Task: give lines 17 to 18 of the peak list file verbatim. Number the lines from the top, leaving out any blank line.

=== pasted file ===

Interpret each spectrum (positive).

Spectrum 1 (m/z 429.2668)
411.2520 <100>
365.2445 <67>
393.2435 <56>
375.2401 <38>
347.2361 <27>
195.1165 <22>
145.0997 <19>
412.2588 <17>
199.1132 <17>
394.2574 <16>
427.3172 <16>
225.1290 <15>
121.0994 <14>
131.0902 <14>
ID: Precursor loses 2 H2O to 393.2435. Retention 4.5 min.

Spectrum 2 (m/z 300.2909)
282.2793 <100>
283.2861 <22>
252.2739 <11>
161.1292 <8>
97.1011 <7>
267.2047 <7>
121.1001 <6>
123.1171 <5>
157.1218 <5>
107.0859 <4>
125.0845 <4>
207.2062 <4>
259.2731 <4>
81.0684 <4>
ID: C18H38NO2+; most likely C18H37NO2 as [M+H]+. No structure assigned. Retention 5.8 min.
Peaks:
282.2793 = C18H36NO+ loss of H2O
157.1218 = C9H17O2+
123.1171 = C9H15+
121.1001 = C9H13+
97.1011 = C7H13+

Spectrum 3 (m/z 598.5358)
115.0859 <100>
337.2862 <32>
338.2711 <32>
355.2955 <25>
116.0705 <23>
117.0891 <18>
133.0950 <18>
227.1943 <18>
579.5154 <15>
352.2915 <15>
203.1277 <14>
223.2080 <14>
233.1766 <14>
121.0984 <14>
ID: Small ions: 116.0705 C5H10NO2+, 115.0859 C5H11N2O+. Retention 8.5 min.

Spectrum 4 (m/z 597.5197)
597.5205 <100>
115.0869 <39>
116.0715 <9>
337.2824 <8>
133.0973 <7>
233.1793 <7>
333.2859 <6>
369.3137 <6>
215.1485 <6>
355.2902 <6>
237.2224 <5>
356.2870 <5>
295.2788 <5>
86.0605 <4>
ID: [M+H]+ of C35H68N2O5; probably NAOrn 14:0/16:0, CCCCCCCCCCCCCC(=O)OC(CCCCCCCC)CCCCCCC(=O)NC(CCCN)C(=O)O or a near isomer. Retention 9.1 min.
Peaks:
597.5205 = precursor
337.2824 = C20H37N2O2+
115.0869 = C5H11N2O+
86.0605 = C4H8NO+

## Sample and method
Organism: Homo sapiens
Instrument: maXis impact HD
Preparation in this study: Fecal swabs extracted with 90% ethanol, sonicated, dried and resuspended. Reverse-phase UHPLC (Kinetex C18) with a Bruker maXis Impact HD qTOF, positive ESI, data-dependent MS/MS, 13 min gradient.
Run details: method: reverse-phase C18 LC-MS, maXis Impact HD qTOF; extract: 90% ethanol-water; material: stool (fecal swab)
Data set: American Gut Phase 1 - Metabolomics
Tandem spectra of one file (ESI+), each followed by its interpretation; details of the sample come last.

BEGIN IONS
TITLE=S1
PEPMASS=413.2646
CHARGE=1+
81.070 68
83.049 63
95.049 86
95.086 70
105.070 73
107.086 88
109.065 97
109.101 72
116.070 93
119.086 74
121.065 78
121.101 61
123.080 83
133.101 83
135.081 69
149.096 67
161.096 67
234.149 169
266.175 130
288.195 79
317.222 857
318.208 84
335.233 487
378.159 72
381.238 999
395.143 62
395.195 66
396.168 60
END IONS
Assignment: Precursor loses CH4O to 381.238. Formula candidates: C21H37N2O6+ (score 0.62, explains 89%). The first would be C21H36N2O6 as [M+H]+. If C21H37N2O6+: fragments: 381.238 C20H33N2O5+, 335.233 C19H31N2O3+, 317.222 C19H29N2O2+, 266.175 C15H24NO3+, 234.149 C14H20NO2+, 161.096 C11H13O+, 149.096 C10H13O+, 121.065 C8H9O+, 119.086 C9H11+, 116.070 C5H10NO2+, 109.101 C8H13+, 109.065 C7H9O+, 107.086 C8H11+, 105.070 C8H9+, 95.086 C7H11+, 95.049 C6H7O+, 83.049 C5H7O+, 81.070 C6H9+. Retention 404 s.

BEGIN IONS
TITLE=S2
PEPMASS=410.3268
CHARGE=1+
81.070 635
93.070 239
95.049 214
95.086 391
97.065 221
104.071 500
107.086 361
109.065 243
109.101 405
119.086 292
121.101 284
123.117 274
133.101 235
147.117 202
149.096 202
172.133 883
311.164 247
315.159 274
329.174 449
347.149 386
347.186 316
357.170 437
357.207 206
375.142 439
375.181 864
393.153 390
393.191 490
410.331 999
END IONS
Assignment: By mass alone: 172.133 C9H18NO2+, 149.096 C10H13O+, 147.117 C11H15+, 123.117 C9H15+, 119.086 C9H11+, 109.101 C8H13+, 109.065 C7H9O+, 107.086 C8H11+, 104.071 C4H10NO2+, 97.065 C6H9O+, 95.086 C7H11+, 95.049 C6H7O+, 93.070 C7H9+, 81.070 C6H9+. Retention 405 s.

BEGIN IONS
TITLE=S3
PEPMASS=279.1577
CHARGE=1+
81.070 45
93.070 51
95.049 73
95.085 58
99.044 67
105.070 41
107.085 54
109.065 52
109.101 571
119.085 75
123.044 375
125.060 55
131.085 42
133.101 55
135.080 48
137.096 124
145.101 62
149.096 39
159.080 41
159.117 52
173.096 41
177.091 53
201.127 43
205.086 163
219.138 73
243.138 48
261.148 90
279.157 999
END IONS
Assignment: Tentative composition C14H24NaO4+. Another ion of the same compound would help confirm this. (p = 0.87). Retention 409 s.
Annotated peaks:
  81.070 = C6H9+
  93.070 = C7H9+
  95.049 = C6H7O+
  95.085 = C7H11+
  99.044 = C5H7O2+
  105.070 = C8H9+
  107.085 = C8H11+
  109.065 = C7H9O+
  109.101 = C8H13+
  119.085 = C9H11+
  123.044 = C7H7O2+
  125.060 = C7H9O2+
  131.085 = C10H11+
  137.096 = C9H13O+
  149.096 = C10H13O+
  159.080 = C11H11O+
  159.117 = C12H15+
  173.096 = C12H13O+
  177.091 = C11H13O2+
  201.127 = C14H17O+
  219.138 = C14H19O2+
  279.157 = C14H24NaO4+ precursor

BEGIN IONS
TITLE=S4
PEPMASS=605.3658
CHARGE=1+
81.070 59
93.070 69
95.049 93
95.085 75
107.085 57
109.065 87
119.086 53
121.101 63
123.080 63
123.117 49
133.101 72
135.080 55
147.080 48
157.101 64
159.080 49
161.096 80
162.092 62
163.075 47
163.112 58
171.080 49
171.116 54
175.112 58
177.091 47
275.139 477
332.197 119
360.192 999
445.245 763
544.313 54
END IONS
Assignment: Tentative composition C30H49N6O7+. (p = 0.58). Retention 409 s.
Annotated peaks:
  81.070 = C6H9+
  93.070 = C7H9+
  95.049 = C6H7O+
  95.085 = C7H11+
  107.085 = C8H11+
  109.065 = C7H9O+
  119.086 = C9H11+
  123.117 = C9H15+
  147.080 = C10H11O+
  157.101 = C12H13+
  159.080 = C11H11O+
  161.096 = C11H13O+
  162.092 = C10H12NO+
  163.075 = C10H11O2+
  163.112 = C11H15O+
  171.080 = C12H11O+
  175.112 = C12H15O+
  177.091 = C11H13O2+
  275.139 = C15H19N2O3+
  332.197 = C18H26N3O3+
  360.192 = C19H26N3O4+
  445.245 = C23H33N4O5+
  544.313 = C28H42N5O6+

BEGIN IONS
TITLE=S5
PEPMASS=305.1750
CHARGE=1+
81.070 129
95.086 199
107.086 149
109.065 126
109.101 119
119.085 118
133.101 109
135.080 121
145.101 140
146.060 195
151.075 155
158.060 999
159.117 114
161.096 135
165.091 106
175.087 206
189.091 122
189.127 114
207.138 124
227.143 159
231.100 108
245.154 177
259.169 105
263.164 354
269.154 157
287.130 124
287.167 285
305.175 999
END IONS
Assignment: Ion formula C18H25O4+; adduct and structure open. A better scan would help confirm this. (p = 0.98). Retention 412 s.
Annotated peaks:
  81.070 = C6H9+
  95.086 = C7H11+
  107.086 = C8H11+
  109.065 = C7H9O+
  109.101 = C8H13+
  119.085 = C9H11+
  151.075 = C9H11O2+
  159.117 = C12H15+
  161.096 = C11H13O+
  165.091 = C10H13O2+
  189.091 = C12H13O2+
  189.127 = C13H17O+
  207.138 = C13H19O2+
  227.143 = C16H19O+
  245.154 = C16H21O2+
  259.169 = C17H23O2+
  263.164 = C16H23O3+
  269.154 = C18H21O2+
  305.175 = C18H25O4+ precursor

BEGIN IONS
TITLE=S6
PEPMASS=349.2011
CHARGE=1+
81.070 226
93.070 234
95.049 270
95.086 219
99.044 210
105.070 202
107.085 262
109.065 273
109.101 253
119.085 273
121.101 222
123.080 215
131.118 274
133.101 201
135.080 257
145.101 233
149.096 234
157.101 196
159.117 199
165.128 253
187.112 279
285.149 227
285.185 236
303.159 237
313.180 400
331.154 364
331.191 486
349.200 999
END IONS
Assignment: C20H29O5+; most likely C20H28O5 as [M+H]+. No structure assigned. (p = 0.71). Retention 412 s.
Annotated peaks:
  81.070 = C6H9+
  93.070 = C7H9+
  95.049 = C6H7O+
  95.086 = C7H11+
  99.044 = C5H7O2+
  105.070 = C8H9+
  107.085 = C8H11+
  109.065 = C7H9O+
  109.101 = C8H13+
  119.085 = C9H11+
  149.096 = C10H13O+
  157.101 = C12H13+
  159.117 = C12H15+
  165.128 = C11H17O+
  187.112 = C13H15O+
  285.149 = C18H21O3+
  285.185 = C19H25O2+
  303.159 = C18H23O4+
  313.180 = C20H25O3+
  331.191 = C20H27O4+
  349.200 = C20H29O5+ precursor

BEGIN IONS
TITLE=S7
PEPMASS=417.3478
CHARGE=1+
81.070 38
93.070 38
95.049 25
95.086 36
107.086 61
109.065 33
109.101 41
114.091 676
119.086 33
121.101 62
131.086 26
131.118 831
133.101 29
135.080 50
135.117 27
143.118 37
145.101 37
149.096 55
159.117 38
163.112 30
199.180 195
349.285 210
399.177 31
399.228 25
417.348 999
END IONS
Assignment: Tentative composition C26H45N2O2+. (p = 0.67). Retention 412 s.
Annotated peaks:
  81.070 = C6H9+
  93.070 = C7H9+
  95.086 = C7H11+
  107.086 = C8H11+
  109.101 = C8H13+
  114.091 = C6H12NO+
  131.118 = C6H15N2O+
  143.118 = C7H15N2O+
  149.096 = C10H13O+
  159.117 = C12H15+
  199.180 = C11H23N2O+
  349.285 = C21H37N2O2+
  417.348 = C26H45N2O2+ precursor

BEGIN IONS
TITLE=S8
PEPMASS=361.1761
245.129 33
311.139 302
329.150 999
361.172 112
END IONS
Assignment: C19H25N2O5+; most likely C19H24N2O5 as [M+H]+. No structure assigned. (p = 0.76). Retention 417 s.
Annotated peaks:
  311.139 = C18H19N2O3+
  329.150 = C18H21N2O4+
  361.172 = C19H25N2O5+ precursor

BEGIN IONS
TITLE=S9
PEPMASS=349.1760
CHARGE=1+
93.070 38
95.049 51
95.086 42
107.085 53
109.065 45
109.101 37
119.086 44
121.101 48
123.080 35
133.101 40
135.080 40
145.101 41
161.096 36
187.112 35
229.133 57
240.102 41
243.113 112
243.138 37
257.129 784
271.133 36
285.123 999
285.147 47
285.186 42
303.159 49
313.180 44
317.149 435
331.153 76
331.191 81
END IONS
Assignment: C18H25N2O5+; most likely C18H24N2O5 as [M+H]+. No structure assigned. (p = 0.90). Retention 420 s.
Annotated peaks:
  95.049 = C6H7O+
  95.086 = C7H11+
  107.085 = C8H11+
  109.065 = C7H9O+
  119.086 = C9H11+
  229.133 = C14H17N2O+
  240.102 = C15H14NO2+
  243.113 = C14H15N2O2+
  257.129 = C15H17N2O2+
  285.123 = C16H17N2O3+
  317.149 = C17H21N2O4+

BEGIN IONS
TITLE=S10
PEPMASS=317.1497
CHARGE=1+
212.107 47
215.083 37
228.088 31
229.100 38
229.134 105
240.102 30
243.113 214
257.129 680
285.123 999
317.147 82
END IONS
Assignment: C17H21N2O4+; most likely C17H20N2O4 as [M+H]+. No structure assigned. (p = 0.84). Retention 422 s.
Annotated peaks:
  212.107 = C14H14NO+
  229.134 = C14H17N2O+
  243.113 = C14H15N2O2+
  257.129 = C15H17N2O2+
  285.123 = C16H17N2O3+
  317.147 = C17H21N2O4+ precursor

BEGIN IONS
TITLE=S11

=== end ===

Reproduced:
ID: Precursor loses 2 H2O to 393.2435. Retention 4.5 min.

Spectrum 2 (m/z 300.2909)